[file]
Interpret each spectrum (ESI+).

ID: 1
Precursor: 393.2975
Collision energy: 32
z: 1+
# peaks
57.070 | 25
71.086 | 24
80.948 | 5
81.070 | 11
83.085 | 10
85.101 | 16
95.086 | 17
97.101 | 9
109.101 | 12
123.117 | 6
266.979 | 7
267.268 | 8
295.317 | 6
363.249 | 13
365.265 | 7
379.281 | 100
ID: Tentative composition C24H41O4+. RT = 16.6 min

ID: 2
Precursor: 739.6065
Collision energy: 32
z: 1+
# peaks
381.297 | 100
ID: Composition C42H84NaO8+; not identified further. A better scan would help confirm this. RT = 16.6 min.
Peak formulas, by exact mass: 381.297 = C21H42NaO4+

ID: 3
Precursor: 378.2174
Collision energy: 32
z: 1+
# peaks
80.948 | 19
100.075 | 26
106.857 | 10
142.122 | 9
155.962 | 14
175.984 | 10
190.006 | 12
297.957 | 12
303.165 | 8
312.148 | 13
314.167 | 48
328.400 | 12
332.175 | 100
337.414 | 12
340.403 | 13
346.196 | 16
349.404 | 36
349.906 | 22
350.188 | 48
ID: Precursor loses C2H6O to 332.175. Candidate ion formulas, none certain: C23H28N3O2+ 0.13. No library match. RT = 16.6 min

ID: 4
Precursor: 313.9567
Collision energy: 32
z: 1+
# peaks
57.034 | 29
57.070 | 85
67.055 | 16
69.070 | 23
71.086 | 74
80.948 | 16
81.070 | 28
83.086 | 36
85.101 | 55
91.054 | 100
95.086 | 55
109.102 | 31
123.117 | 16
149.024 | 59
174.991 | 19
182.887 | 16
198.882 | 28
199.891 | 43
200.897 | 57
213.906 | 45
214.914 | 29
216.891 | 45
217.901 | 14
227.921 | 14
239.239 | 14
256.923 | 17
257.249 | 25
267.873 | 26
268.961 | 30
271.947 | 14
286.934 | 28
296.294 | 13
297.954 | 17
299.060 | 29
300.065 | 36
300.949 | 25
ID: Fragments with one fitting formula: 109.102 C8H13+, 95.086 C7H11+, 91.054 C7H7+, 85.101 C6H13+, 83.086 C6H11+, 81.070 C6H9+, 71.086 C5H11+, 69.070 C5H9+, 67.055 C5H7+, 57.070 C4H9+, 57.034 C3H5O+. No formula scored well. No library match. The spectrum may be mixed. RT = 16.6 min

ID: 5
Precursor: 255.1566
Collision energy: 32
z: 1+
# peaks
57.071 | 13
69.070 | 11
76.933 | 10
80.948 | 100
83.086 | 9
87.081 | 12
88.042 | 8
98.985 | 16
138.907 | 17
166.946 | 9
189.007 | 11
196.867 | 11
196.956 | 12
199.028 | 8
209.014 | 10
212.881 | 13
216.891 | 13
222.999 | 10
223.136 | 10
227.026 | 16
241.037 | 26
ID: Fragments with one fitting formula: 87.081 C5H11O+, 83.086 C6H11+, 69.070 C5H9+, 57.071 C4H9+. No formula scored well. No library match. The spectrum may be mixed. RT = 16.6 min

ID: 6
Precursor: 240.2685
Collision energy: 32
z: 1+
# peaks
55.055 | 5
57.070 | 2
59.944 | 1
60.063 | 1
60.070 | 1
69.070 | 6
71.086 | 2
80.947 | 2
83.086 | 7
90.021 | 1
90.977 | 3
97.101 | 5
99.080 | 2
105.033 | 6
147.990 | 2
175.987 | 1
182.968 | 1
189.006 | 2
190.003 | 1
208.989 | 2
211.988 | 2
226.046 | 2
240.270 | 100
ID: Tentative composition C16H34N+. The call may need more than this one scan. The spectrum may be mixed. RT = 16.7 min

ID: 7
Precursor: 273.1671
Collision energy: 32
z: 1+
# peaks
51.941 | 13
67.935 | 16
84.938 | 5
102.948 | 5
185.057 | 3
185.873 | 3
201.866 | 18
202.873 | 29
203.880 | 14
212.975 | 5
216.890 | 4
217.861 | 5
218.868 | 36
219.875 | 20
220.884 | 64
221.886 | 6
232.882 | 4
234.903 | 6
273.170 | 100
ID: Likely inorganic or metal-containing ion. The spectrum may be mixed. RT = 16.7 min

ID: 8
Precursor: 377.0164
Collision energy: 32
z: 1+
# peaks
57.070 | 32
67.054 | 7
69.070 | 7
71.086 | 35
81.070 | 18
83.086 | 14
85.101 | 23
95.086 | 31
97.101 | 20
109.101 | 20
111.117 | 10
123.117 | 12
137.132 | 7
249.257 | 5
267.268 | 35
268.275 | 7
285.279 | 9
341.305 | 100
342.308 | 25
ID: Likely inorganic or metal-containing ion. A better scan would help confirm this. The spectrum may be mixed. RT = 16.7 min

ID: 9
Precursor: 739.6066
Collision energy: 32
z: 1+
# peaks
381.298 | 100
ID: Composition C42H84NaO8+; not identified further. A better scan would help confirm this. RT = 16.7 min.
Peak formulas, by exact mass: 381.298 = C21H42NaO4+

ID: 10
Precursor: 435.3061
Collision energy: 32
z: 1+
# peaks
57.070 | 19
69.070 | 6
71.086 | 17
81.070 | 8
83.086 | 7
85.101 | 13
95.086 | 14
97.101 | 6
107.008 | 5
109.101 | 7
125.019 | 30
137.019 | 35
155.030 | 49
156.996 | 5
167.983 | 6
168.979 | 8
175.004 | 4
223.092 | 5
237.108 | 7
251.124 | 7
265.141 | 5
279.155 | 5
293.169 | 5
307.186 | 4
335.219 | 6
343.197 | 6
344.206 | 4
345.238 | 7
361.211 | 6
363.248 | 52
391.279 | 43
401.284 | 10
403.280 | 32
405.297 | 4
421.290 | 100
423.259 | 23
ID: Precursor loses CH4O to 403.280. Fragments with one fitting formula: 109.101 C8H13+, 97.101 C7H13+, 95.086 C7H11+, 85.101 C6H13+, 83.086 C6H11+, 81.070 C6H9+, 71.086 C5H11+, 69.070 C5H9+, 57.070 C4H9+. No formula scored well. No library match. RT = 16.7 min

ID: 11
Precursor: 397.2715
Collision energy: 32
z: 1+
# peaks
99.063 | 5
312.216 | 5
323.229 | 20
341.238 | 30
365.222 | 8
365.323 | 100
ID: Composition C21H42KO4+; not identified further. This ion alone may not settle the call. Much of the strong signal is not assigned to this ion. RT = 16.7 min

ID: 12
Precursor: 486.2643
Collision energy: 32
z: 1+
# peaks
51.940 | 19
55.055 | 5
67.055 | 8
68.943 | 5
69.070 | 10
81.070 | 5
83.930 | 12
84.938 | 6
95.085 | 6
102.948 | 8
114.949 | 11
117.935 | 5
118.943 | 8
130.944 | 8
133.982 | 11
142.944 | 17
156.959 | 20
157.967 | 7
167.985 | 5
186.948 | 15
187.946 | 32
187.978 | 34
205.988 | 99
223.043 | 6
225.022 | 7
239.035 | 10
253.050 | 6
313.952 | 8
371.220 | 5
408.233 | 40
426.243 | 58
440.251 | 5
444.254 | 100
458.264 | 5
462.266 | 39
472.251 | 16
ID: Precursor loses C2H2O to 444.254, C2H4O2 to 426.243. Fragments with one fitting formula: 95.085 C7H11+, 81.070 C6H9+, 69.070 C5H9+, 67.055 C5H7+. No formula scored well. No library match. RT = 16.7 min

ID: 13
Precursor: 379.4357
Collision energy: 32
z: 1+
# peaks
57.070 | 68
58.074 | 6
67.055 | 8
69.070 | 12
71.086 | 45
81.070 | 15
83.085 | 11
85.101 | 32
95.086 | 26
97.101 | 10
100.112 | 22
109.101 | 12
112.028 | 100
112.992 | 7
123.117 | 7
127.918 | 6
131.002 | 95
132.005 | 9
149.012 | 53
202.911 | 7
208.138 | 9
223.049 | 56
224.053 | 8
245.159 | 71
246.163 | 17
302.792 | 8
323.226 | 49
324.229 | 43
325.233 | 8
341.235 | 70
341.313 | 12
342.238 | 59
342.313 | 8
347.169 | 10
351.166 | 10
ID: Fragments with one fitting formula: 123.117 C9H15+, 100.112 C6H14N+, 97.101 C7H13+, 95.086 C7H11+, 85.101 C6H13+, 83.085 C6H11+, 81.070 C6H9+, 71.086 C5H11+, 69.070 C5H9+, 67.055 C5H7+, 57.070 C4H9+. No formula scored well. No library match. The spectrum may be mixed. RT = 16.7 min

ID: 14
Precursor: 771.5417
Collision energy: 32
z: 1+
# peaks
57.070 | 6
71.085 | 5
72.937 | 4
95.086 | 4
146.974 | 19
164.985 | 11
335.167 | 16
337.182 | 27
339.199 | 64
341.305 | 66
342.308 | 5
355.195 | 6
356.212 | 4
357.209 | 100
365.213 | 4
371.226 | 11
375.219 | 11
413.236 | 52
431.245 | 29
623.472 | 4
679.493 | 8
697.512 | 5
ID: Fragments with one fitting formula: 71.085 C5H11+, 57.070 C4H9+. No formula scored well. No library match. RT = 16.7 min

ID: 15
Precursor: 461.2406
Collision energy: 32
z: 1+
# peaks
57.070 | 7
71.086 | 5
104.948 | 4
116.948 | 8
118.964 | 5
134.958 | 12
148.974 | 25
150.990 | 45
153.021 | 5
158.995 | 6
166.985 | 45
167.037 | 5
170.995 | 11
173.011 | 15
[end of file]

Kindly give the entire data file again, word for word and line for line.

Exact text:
Interpret each spectrum (ESI+).

ID: 1
Precursor: 393.2975
Collision energy: 32
z: 1+
# peaks
57.070 | 25
71.086 | 24
80.948 | 5
81.070 | 11
83.085 | 10
85.101 | 16
95.086 | 17
97.101 | 9
109.101 | 12
123.117 | 6
266.979 | 7
267.268 | 8
295.317 | 6
363.249 | 13
365.265 | 7
379.281 | 100
ID: Tentative composition C24H41O4+. RT = 16.6 min

ID: 2
Precursor: 739.6065
Collision energy: 32
z: 1+
# peaks
381.297 | 100
ID: Composition C42H84NaO8+; not identified further. A better scan would help confirm this. RT = 16.6 min.
Peak formulas, by exact mass: 381.297 = C21H42NaO4+

ID: 3
Precursor: 378.2174
Collision energy: 32
z: 1+
# peaks
80.948 | 19
100.075 | 26
106.857 | 10
142.122 | 9
155.962 | 14
175.984 | 10
190.006 | 12
297.957 | 12
303.165 | 8
312.148 | 13
314.167 | 48
328.400 | 12
332.175 | 100
337.414 | 12
340.403 | 13
346.196 | 16
349.404 | 36
349.906 | 22
350.188 | 48
ID: Precursor loses C2H6O to 332.175. Candidate ion formulas, none certain: C23H28N3O2+ 0.13. No library match. RT = 16.6 min

ID: 4
Precursor: 313.9567
Collision energy: 32
z: 1+
# peaks
57.034 | 29
57.070 | 85
67.055 | 16
69.070 | 23
71.086 | 74
80.948 | 16
81.070 | 28
83.086 | 36
85.101 | 55
91.054 | 100
95.086 | 55
109.102 | 31
123.117 | 16
149.024 | 59
174.991 | 19
182.887 | 16
198.882 | 28
199.891 | 43
200.897 | 57
213.906 | 45
214.914 | 29
216.891 | 45
217.901 | 14
227.921 | 14
239.239 | 14
256.923 | 17
257.249 | 25
267.873 | 26
268.961 | 30
271.947 | 14
286.934 | 28
296.294 | 13
297.954 | 17
299.060 | 29
300.065 | 36
300.949 | 25
ID: Fragments with one fitting formula: 109.102 C8H13+, 95.086 C7H11+, 91.054 C7H7+, 85.101 C6H13+, 83.086 C6H11+, 81.070 C6H9+, 71.086 C5H11+, 69.070 C5H9+, 67.055 C5H7+, 57.070 C4H9+, 57.034 C3H5O+. No formula scored well. No library match. The spectrum may be mixed. RT = 16.6 min

ID: 5
Precursor: 255.1566
Collision energy: 32
z: 1+
# peaks
57.071 | 13
69.070 | 11
76.933 | 10
80.948 | 100
83.086 | 9
87.081 | 12
88.042 | 8
98.985 | 16
138.907 | 17
166.946 | 9
189.007 | 11
196.867 | 11
196.956 | 12
199.028 | 8
209.014 | 10
212.881 | 13
216.891 | 13
222.999 | 10
223.136 | 10
227.026 | 16
241.037 | 26
ID: Fragments with one fitting formula: 87.081 C5H11O+, 83.086 C6H11+, 69.070 C5H9+, 57.071 C4H9+. No formula scored well. No library match. The spectrum may be mixed. RT = 16.6 min

ID: 6
Precursor: 240.2685
Collision energy: 32
z: 1+
# peaks
55.055 | 5
57.070 | 2
59.944 | 1
60.063 | 1
60.070 | 1
69.070 | 6
71.086 | 2
80.947 | 2
83.086 | 7
90.021 | 1
90.977 | 3
97.101 | 5
99.080 | 2
105.033 | 6
147.990 | 2
175.987 | 1
182.968 | 1
189.006 | 2
190.003 | 1
208.989 | 2
211.988 | 2
226.046 | 2
240.270 | 100
ID: Tentative composition C16H34N+. The call may need more than this one scan. The spectrum may be mixed. RT = 16.7 min

ID: 7
Precursor: 273.1671
Collision energy: 32
z: 1+
# peaks
51.941 | 13
67.935 | 16
84.938 | 5
102.948 | 5
185.057 | 3
185.873 | 3
201.866 | 18
202.873 | 29
203.880 | 14
212.975 | 5
216.890 | 4
217.861 | 5
218.868 | 36
219.875 | 20
220.884 | 64
221.886 | 6
232.882 | 4
234.903 | 6
273.170 | 100
ID: Likely inorganic or metal-containing ion. The spectrum may be mixed. RT = 16.7 min

ID: 8
Precursor: 377.0164
Collision energy: 32
z: 1+
# peaks
57.070 | 32
67.054 | 7
69.070 | 7
71.086 | 35
81.070 | 18
83.086 | 14
85.101 | 23
95.086 | 31
97.101 | 20
109.101 | 20
111.117 | 10
123.117 | 12
137.132 | 7
249.257 | 5
267.268 | 35
268.275 | 7
285.279 | 9
341.305 | 100
342.308 | 25
ID: Likely inorganic or metal-containing ion. A better scan would help confirm this. The spectrum may be mixed. RT = 16.7 min

ID: 9
Precursor: 739.6066
Collision energy: 32
z: 1+
# peaks
381.298 | 100
ID: Composition C42H84NaO8+; not identified further. A better scan would help confirm this. RT = 16.7 min.
Peak formulas, by exact mass: 381.298 = C21H42NaO4+

ID: 10
Precursor: 435.3061
Collision energy: 32
z: 1+
# peaks
57.070 | 19
69.070 | 6
71.086 | 17
81.070 | 8
83.086 | 7
85.101 | 13
95.086 | 14
97.101 | 6
107.008 | 5
109.101 | 7
125.019 | 30
137.019 | 35
155.030 | 49
156.996 | 5
167.983 | 6
168.979 | 8
175.004 | 4
223.092 | 5
237.108 | 7
251.124 | 7
265.141 | 5
279.155 | 5
293.169 | 5
307.186 | 4
335.219 | 6
343.197 | 6
344.206 | 4
345.238 | 7
361.211 | 6
363.248 | 52
391.279 | 43
401.284 | 10
403.280 | 32
405.297 | 4
421.290 | 100
423.259 | 23
ID: Precursor loses CH4O to 403.280. Fragments with one fitting formula: 109.101 C8H13+, 97.101 C7H13+, 95.086 C7H11+, 85.101 C6H13+, 83.086 C6H11+, 81.070 C6H9+, 71.086 C5H11+, 69.070 C5H9+, 57.070 C4H9+. No formula scored well. No library match. RT = 16.7 min

ID: 11
Precursor: 397.2715
Collision energy: 32
z: 1+
# peaks
99.063 | 5
312.216 | 5
323.229 | 20
341.238 | 30
365.222 | 8
365.323 | 100
ID: Composition C21H42KO4+; not identified further. This ion alone may not settle the call. Much of the strong signal is not assigned to this ion. RT = 16.7 min

ID: 12
Precursor: 486.2643
Collision energy: 32
z: 1+
# peaks
51.940 | 19
55.055 | 5
67.055 | 8
68.943 | 5
69.070 | 10
81.070 | 5
83.930 | 12
84.938 | 6
95.085 | 6
102.948 | 8
114.949 | 11
117.935 | 5
118.943 | 8
130.944 | 8
133.982 | 11
142.944 | 17
156.959 | 20
157.967 | 7
167.985 | 5
186.948 | 15
187.946 | 32
187.978 | 34
205.988 | 99
223.043 | 6
225.022 | 7
239.035 | 10
253.050 | 6
313.952 | 8
371.220 | 5
408.233 | 40
426.243 | 58
440.251 | 5
444.254 | 100
458.264 | 5
462.266 | 39
472.251 | 16
ID: Precursor loses C2H2O to 444.254, C2H4O2 to 426.243. Fragments with one fitting formula: 95.085 C7H11+, 81.070 C6H9+, 69.070 C5H9+, 67.055 C5H7+. No formula scored well. No library match. RT = 16.7 min

ID: 13
Precursor: 379.4357
Collision energy: 32
z: 1+
# peaks
57.070 | 68
58.074 | 6
67.055 | 8
69.070 | 12
71.086 | 45
81.070 | 15
83.085 | 11
85.101 | 32
95.086 | 26
97.101 | 10
100.112 | 22
109.101 | 12
112.028 | 100
112.992 | 7
123.117 | 7
127.918 | 6
131.002 | 95
132.005 | 9
149.012 | 53
202.911 | 7
208.138 | 9
223.049 | 56
224.053 | 8
245.159 | 71
246.163 | 17
302.792 | 8
323.226 | 49
324.229 | 43
325.233 | 8
341.235 | 70
341.313 | 12
342.238 | 59
342.313 | 8
347.169 | 10
351.166 | 10
ID: Fragments with one fitting formula: 123.117 C9H15+, 100.112 C6H14N+, 97.101 C7H13+, 95.086 C7H11+, 85.101 C6H13+, 83.085 C6H11+, 81.070 C6H9+, 71.086 C5H11+, 69.070 C5H9+, 67.055 C5H7+, 57.070 C4H9+. No formula scored well. No library match. The spectrum may be mixed. RT = 16.7 min

ID: 14
Precursor: 771.5417
Collision energy: 32
z: 1+
# peaks
57.070 | 6
71.085 | 5
72.937 | 4
95.086 | 4
146.974 | 19
164.985 | 11
335.167 | 16
337.182 | 27
339.199 | 64
341.305 | 66
342.308 | 5
355.195 | 6
356.212 | 4
357.209 | 100
365.213 | 4
371.226 | 11
375.219 | 11
413.236 | 52
431.245 | 29
623.472 | 4
679.493 | 8
697.512 | 5
ID: Fragments with one fitting formula: 71.085 C5H11+, 57.070 C4H9+. No formula scored well. No library match. RT = 16.7 min

ID: 15
Precursor: 461.2406
Collision energy: 32
z: 1+
# peaks
57.070 | 7
71.086 | 5
104.948 | 4
116.948 | 8
118.964 | 5
134.958 | 12
148.974 | 25
150.990 | 45
153.021 | 5
158.995 | 6
166.985 | 45
167.037 | 5
170.995 | 11
173.011 | 15